The key to my engagement? Collaborative working

As I studied a regular (one year) Master’s degree in architecture alongside classmates studying for their two-year MArchD (part of the architecture accreditation process), it meant I had the opportunity to collaborate with students who were doing immensely different modules to myself. Many aspects of our modules interlinked with one another and I found a lot of value in exchanging information and knowledge gained from our own modules. In this article I describe how my experiences with working collaboratively, both in-person and online, enhanced my engagement as a student and prepared me for my career.

The role of the environment in fostering collaborative working

The sharing and exchange of knowledge between my colleagues and I was supported by a collaborative studio environment. Having this space enabled groups of different students to form naturally, making it conducive for the exchange of a diverse range of ideas and academic knowledge. The ease at which we were able to form different groups also contributed to opportunities for social interaction and peer support, which I believe are immensely important to help students engage in their course, academically and otherwise.

Whilst the studio environment provided a fantastic platform for these collaborations to occur, there were many other spaces on campus, such as the library and the University’s cafés, that supported the gathering of me and my colleagues for collaborative work. Often, the groups would change throughout the day which meant that you would get a range of inputs from other students as the day progressed. This also gave us the wonderful opportunity to admire the work of fellow students and offer advice or encouragement to pursue an idea; often giving them a much-needed confidence boost as the work was often complex and demanding.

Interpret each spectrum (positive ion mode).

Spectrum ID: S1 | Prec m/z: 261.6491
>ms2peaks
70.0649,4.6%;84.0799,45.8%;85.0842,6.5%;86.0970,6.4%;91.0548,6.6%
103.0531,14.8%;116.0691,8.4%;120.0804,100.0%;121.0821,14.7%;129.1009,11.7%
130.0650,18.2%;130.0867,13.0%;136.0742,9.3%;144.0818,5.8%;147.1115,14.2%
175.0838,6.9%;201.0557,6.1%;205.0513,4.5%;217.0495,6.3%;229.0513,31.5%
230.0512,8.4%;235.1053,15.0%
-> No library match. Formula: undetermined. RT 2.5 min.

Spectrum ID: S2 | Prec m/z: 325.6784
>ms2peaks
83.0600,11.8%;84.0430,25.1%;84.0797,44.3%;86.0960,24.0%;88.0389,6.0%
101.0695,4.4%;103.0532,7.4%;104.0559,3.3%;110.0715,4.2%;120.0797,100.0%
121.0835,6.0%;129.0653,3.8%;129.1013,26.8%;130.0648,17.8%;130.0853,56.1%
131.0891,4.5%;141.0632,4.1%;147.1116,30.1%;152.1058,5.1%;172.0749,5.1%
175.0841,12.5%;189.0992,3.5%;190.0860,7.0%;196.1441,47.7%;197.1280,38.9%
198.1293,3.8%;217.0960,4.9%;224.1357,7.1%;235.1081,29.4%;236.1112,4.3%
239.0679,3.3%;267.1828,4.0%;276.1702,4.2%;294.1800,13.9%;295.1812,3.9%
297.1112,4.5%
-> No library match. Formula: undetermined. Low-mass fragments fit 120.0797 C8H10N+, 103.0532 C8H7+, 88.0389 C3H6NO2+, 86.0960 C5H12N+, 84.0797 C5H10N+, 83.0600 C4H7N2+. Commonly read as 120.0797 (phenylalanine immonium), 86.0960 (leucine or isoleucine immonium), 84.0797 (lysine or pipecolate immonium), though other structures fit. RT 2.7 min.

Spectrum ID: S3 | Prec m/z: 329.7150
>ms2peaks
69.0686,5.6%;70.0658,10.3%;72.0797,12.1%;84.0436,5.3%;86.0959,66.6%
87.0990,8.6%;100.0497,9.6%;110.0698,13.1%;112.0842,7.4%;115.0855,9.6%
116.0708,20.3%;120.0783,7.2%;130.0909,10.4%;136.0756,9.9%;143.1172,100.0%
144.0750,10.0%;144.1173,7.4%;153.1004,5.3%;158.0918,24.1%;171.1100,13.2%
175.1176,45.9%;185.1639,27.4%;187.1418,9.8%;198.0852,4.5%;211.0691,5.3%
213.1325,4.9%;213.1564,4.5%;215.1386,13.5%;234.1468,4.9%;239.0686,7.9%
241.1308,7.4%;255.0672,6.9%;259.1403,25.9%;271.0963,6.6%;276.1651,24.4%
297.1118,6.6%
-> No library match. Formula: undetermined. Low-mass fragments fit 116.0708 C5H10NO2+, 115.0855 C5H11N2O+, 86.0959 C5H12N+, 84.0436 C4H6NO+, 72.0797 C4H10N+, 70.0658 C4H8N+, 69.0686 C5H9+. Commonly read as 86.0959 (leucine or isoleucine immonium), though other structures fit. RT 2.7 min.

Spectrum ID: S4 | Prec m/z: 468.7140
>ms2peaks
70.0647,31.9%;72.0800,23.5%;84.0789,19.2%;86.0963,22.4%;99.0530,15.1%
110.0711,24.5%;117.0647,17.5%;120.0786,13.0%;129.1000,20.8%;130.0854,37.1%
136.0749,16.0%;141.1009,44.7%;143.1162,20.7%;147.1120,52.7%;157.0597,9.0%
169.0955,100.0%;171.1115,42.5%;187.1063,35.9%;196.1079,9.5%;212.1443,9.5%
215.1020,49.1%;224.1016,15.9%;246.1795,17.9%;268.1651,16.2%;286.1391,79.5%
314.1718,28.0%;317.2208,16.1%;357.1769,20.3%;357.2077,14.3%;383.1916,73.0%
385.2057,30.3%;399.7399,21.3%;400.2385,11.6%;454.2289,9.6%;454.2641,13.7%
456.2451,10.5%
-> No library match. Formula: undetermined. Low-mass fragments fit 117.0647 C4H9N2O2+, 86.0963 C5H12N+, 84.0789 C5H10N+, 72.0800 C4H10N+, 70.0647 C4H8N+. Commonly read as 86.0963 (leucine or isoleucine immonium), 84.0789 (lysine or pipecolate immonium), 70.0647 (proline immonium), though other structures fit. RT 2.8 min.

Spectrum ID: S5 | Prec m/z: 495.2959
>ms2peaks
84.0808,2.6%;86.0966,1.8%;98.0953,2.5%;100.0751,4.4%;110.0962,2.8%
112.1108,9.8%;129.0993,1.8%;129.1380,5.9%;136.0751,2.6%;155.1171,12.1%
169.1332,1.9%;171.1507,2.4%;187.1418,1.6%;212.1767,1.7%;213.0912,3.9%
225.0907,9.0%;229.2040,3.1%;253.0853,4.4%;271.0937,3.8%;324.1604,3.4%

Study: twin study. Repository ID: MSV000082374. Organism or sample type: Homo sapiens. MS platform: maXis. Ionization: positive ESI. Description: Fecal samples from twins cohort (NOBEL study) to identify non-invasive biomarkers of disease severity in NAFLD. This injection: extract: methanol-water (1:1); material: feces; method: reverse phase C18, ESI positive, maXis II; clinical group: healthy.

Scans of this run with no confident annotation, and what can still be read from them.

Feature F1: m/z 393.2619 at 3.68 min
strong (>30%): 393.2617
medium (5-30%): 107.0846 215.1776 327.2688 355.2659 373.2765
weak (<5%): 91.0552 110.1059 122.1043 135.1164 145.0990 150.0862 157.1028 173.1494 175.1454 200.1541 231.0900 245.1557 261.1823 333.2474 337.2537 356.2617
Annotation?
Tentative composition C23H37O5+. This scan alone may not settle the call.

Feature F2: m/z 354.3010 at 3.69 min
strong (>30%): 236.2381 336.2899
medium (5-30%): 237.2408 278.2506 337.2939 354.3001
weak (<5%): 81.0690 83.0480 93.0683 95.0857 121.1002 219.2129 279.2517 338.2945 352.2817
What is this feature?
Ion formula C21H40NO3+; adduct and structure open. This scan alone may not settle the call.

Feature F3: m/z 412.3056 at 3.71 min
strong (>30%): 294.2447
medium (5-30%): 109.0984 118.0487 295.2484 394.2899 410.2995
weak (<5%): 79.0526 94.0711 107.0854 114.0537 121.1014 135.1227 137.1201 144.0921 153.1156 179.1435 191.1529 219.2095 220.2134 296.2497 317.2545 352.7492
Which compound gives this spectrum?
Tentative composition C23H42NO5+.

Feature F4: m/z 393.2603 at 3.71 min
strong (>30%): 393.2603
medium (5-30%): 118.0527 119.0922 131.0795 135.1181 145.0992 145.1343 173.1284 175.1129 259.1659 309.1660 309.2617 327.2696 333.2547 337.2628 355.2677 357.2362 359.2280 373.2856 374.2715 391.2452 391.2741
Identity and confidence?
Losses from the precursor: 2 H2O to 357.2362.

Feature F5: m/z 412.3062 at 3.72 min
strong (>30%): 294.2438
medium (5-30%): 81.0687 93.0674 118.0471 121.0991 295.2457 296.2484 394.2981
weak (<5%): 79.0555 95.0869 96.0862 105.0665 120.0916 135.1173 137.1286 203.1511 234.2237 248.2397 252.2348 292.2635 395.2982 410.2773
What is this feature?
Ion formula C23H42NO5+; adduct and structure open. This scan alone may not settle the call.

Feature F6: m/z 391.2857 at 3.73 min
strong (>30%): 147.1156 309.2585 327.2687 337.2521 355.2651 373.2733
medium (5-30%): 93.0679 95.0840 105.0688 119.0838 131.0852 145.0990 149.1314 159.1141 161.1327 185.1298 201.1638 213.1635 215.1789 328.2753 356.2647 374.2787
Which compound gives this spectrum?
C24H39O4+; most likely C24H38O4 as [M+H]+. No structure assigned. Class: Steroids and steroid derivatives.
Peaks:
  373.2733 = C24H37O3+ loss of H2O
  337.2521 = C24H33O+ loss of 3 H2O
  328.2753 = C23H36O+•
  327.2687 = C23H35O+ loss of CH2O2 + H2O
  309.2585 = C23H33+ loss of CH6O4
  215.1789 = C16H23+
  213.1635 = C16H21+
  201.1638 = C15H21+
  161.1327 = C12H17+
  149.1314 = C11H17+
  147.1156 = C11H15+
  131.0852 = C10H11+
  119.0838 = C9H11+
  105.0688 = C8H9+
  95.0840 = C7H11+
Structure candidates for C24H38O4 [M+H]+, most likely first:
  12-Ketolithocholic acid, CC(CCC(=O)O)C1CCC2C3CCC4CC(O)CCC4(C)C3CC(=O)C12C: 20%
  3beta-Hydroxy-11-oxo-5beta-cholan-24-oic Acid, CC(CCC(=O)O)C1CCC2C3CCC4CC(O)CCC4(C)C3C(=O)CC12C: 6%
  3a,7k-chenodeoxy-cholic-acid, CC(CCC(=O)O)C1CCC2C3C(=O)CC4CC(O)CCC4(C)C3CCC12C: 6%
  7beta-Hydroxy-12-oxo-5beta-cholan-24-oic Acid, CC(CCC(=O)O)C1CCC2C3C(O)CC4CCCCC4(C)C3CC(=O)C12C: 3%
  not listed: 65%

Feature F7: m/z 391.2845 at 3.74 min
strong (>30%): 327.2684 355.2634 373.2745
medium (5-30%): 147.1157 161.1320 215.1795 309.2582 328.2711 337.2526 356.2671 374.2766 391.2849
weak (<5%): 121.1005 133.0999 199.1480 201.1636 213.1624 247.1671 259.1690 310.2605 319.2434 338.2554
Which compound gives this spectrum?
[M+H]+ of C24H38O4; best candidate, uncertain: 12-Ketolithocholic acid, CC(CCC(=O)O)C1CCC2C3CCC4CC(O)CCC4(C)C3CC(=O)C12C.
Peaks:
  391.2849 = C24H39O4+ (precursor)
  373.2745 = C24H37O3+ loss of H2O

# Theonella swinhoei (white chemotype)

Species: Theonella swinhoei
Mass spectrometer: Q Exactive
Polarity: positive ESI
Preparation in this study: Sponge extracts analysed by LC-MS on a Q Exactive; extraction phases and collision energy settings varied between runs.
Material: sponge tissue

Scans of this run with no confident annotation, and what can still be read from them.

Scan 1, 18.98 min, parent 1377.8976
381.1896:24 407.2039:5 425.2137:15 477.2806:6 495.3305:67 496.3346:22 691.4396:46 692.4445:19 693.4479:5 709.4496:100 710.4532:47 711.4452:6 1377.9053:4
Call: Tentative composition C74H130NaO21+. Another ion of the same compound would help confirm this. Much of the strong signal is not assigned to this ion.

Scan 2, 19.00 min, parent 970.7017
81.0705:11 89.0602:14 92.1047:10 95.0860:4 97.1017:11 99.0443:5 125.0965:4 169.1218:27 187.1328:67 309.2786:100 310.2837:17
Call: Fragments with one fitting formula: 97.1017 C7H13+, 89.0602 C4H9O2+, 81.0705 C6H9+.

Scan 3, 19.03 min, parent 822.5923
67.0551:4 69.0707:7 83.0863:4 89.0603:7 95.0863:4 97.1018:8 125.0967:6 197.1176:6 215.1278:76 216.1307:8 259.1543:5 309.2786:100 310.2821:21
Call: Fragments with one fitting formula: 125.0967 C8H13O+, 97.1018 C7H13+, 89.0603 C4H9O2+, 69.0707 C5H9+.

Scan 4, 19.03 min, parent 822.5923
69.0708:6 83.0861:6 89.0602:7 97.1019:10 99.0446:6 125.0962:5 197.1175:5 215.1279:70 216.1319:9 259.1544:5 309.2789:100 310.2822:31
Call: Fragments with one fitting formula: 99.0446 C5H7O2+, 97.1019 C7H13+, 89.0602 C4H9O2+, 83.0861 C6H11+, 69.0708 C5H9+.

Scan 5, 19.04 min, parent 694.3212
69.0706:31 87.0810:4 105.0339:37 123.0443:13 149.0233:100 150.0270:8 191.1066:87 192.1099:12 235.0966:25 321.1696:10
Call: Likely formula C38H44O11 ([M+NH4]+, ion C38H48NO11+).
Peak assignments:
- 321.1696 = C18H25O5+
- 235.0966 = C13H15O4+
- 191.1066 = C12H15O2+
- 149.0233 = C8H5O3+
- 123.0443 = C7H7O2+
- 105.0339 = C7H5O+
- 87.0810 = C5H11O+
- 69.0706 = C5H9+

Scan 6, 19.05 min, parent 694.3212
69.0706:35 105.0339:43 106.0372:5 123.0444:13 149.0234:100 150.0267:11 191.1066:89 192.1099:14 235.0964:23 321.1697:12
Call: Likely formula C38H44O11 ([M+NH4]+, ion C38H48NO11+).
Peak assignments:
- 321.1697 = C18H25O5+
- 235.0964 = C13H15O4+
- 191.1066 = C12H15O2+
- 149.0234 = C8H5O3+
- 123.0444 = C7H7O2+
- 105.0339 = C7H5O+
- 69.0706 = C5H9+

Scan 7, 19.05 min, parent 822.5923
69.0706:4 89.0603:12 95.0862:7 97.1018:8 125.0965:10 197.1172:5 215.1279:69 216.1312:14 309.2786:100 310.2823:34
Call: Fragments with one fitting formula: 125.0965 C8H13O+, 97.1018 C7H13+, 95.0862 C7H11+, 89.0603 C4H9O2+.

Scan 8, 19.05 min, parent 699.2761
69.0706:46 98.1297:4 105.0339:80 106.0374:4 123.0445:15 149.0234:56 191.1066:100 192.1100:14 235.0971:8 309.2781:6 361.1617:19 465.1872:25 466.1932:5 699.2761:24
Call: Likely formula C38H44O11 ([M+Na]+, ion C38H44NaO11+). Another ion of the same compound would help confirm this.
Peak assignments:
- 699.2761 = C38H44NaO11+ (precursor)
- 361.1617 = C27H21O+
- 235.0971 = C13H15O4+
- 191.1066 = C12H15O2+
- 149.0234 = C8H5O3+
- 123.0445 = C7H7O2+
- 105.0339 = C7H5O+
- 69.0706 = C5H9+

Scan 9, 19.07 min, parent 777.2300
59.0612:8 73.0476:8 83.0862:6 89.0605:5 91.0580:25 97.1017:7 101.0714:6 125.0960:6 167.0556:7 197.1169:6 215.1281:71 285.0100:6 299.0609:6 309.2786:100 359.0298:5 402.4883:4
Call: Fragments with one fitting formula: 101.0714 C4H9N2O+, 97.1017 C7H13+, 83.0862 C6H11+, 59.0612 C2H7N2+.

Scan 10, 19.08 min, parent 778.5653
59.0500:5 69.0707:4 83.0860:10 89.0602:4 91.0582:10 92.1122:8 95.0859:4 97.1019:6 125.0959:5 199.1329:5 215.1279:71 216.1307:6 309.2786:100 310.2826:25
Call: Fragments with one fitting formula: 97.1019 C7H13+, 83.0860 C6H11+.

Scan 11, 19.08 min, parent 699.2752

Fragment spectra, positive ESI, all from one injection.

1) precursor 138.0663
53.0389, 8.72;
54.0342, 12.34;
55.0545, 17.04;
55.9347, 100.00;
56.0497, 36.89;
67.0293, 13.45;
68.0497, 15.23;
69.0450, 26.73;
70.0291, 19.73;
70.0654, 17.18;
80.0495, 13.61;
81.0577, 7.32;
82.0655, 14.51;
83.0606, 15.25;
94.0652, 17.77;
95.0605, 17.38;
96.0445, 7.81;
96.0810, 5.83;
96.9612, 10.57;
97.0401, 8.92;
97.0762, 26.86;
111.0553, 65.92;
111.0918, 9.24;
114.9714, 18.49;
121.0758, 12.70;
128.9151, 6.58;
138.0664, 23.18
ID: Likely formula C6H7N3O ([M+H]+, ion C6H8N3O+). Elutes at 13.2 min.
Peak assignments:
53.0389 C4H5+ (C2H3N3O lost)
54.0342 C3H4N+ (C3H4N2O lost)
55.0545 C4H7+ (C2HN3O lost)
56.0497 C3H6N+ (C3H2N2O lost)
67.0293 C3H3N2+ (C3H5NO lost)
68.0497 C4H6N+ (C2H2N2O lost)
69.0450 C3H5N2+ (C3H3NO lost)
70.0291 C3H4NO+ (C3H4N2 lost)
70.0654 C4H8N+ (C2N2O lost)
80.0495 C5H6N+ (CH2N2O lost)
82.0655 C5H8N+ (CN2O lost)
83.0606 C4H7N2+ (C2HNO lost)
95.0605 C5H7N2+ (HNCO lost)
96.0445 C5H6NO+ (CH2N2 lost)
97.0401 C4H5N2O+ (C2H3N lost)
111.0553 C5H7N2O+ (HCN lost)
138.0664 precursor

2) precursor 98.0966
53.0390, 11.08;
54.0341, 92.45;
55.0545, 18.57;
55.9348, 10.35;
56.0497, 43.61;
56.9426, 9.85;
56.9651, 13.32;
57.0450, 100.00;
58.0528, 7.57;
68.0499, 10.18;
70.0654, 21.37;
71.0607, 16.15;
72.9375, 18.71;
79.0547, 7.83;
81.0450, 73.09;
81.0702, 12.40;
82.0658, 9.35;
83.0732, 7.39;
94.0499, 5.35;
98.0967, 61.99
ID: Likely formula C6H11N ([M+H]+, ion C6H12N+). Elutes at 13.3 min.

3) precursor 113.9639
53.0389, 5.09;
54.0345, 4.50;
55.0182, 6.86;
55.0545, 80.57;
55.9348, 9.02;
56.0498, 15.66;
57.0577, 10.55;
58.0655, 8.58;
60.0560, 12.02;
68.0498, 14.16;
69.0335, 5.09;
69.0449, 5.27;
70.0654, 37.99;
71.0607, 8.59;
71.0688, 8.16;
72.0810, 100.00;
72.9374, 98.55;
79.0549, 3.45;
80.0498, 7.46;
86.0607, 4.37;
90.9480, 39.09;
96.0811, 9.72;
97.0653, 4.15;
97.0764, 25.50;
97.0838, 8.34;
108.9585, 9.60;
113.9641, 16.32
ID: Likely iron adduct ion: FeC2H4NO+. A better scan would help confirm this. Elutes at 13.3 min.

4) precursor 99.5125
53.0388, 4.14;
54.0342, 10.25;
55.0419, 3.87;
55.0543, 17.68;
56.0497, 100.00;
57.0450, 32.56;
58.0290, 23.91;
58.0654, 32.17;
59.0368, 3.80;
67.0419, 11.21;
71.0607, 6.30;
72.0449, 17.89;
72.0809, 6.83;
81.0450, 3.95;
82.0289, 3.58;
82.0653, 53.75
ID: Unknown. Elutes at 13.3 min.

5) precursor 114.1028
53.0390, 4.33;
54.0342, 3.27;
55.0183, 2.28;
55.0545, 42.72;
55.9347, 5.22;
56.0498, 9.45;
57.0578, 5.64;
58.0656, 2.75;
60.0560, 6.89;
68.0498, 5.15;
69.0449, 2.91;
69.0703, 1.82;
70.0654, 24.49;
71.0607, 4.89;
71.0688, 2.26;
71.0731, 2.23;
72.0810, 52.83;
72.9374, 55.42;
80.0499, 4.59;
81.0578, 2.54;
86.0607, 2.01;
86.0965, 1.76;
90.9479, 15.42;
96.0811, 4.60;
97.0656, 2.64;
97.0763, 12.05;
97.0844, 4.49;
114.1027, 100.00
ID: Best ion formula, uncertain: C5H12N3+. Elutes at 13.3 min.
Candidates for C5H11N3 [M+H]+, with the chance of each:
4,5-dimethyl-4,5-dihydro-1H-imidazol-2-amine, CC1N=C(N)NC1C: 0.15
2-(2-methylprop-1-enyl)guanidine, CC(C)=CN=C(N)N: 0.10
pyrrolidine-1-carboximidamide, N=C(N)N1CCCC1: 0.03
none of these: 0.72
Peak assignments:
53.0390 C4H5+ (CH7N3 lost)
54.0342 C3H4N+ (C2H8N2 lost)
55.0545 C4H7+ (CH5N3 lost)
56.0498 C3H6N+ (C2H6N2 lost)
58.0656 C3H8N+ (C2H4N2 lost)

Crucially, collaborative working is not dependent on being physically present; it is possible to benefit from the immense utility of collaboration even when studying remotely. For example, my classmates and I were able to maintain the collaborative nature of our work through the national lockdowns due to Covid-19. This demonstrates the power of collaborative working and how it can encourage student engagement and positive academic outcomes even during extremely challenging situations.

Impact on me

The building of strong social and academic-based friendships was crucial to maintaining wellbeing and my engagement with the course. Indeed, while some groups were the result of allocated group work, many of these collaborations formed naturally. Furthermore, it is important to recognise that disagreements are perhaps an inevitable aspect of working with others. I believe, however, that these moments of friction help you to formulate your thoughts more concretely and develop confidence in your own ideas—the latter being extremely important in a profession such as architecture. Certainly, my experiences of collaborative working in my course have prepared me well for my career. These collaborative situations replicate those which one would likely experience in an architecture career, and indeed in other professions.

Advice for other students

Be open to working with new and different people as you will never know what you might gain from their experiences. Additionally, the academic and social connections you make can act as social support systems—don’t forget that they can help with your wellbeing and engagement with the course.